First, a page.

There are many medicines and strategies which can help ease your side effects. For example:

  • your doctor can prescribe medicines to help with nausea
  • ice chips can help sooth a sore mouth
  • 'cold caps' may help reduce hair loss

Your medical team can give you more detailed advice about what is available to help you remain as comfortable as possible during your treatment.

How long will I need chemotherapy?

The specific type, dose and length of your chemotherapy will depend on:

  • the type and stage of your cancer
  • your general health
  • the purpose of the chemotherapy
  • how well your cancer is responding to treatment
  • any side effects

Chemotherapy is usually given in 'cycles'. For example, 2-weeks of treatment followed by a 2-week break. This gives your body a chance to recover.

You may need blood tests or scans between treatment cycles. This is to check on the cancer and to make sure your body has recovered enough to cope with the next cycle of chemotherapy.

Your medical team may make changes to your treatment based on how you feel and on your test results.

Will chemotherapy affect my fertility?

Chemotherapy can affect your fertility by damaging the cells of your reproductive organs, such as eggs or sperm. Sometimes these cells will recover months or years after chemotherapy, but sometimes the damage is permanent.

Chemotherapy may also affect your menstrual cycle (periods). Your periods can become irregular or stop completely while you are receiving treatment. Your cycle may return after you stop chemotherapy, but it can sometimes stop permanently, causing early menopause. This makes it impossible to conceive naturally.

Some people choose to take steps to preserve their fertility before starting cancer treatment. These steps can include freezing eggs, sperm or embryos, or more complex treatments.

Your options will depend on:

  • the cancer you have
  • the treatment suggested by your doctor

You may wish to discuss fertility preservation with your medical team before you start any cancer treatments.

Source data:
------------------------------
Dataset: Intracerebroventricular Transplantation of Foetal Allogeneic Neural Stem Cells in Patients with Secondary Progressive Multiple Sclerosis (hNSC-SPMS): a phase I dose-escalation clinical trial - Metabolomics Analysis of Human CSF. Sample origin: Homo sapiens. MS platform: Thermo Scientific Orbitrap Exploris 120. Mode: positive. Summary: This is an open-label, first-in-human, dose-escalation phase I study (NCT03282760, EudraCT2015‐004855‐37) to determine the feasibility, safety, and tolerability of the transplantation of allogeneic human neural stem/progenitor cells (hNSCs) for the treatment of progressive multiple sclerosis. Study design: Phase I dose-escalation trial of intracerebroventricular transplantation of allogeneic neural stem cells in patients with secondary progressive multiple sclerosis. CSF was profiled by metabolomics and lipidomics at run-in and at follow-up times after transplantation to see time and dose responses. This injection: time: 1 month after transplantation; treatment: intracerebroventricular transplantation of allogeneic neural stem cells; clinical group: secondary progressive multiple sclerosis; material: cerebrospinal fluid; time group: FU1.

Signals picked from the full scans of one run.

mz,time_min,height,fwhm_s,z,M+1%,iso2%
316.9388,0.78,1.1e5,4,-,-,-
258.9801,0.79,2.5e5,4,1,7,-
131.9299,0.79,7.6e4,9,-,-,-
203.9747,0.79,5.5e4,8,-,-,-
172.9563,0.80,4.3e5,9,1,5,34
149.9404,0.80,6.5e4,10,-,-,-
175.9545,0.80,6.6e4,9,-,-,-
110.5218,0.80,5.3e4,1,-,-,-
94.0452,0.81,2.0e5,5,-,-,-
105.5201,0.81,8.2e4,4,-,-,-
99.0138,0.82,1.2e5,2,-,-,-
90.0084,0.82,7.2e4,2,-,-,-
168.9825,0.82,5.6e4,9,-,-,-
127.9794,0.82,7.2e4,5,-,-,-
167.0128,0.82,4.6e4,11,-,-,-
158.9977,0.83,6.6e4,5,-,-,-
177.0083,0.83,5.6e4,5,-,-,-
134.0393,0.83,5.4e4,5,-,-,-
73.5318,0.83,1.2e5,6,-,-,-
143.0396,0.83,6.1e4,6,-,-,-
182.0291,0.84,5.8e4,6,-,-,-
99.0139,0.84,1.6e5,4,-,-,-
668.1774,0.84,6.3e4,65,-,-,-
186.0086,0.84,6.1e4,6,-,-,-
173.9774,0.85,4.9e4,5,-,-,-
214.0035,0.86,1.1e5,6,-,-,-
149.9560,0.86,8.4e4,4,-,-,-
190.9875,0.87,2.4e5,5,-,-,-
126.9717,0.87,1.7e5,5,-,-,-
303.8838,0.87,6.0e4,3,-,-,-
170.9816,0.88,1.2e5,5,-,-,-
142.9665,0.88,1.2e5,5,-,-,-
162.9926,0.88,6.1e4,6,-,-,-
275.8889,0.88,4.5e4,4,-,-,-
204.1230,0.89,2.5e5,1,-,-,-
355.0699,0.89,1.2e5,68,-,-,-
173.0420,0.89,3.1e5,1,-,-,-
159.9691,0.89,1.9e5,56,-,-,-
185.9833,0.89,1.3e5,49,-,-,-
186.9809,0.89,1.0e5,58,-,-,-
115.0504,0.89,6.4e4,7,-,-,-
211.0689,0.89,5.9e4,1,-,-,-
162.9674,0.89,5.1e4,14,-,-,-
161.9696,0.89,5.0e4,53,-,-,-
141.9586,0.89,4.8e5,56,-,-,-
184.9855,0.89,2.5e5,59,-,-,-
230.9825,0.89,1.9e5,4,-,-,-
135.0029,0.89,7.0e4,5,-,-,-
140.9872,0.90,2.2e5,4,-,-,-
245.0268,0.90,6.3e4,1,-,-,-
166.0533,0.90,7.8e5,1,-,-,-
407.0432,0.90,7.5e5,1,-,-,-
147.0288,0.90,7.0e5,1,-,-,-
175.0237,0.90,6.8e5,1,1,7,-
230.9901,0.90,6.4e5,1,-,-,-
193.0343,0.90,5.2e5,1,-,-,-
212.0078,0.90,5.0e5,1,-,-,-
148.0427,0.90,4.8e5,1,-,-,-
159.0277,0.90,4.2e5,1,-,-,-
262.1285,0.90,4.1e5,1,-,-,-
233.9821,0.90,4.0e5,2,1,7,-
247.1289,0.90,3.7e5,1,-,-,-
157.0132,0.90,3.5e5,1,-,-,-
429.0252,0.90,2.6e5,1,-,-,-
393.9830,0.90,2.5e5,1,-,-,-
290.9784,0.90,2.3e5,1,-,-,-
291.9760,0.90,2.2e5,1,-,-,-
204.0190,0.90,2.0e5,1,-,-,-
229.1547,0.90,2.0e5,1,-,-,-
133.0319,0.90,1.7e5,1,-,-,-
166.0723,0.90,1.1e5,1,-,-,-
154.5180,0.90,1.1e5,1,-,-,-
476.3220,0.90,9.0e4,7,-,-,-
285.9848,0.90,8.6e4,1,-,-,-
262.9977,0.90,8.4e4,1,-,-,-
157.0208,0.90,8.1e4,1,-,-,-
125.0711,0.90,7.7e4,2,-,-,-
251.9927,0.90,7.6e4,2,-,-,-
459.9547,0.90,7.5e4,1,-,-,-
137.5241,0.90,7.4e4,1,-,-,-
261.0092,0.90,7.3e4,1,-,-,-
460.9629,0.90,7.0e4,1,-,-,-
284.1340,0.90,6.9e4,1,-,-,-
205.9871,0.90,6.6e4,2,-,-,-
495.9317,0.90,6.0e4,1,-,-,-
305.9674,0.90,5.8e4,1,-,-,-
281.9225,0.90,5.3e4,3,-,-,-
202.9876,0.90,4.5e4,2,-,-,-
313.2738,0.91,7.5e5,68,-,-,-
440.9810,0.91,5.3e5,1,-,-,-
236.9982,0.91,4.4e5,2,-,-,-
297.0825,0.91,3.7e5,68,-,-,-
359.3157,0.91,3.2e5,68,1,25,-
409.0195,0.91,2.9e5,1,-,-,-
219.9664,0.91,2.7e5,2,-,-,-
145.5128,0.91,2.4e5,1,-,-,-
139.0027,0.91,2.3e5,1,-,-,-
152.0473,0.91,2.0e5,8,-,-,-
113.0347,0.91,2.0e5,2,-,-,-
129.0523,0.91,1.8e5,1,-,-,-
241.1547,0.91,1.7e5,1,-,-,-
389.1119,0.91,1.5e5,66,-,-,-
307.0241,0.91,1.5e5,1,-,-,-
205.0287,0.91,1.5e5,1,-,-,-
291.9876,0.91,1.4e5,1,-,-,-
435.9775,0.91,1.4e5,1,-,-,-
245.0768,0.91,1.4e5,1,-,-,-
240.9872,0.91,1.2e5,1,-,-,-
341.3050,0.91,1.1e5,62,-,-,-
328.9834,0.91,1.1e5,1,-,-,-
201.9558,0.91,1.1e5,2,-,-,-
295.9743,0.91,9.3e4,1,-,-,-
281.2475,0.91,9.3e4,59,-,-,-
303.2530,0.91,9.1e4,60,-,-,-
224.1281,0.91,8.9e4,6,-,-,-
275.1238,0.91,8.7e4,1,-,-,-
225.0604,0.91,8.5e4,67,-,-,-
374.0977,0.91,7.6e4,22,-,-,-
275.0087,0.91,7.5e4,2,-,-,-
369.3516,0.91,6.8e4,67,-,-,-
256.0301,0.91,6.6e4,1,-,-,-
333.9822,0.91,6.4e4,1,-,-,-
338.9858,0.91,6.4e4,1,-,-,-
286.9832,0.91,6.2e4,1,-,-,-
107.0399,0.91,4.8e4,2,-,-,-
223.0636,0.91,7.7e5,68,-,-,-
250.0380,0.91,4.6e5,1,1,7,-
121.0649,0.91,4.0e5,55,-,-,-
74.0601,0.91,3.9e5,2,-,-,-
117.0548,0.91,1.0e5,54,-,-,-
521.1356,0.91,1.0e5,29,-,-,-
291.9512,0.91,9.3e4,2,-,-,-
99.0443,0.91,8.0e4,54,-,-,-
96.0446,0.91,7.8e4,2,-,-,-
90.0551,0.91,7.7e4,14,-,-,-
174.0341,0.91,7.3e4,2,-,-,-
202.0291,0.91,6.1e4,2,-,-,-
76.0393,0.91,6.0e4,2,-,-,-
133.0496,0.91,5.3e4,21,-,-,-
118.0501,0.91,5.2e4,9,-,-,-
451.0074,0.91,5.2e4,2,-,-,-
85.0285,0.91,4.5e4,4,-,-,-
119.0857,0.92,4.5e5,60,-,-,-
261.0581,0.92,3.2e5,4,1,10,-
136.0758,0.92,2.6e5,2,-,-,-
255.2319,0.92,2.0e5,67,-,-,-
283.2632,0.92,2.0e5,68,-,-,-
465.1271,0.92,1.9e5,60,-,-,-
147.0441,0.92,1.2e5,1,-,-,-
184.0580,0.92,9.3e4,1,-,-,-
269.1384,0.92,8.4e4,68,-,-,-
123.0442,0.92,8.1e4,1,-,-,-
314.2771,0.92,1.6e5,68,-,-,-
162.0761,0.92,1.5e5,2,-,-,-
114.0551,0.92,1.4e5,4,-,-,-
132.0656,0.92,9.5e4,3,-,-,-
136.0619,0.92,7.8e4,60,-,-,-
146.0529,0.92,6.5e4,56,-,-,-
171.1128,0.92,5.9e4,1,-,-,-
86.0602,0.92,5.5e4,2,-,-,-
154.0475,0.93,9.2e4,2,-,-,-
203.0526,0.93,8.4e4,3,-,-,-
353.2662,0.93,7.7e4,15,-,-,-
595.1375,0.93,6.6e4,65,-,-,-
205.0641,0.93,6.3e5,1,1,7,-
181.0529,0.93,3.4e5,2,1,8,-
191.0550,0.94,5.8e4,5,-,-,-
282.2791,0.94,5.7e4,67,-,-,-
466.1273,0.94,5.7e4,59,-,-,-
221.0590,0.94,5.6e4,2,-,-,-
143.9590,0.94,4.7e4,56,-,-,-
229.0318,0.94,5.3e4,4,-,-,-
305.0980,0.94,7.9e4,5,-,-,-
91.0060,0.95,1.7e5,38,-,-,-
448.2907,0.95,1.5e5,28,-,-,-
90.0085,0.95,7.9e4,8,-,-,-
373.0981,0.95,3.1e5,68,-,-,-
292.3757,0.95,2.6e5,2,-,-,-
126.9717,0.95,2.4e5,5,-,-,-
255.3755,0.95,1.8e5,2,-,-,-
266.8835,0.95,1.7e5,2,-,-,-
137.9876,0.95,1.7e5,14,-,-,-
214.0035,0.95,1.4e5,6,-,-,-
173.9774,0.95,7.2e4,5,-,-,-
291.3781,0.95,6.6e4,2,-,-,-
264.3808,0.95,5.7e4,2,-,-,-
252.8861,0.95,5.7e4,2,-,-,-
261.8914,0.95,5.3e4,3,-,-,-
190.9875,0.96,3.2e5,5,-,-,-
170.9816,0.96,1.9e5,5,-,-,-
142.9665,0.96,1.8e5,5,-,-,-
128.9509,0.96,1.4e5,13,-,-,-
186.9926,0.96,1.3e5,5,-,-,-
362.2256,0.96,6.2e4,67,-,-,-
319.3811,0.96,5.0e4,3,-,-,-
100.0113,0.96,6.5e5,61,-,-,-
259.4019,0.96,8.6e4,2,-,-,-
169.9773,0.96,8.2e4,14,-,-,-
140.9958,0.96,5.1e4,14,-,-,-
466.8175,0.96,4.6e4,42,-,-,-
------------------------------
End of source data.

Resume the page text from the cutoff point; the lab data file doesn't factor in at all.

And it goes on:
Despite this, it is important to realise that you may still be fertile while undergoing cancer treatment.

Chemotherapy may be dangerous for an unborn baby, who has many fast-growing cells, so you may also wish to discuss contraception with your doctor before starting treatment.

Safety advice for carers of people having chemotherapy

Chemotherapy medicines may remain in your body for about a week after each treatment session. During this time, very small amounts of chemotherapy drugs may be in your body fluids.

To protect people who you are in close contact with at home:

  • sit down when using the toilet and flush with the lid down
  • store any chemotherapy medicines safely
  • it's safest for people without cancer to avoid touching the medicines

During chemotherapy, it's also important to have safe sex (using condoms) and avoid pregnancy.

If you are caring for, or in close contact with, someone having chemotherapy, there are some precautions you can take, including:

  • wearing disposable waterproof gloves when you touch anything with body fluids on it
  • disposing of gloves and cleaning products in a sealed plastic bag

Usually, there is little risk to your visitors. This is because they aren't likely to have contact with any chemotherapy medicines or body fluids.

Resources and support

Dealing with cancer and cancer treatment can feel very overwhelming. There are many organisations that can help with information and support.

Cancer Council has information about cancer and cancer treatment, as well as support and services for people with cancer — call 13 11 20.

Children and teenagers

You can also call the healthdirect helpline on 1800 022 222 (known as NURSE-ON-CALL in Victoria). A registered nurse is available to speak with 24 hours a day, 7 days a week.

Learn more here about the development and quality assurance of healthdirect content.

Last reviewed: October 2023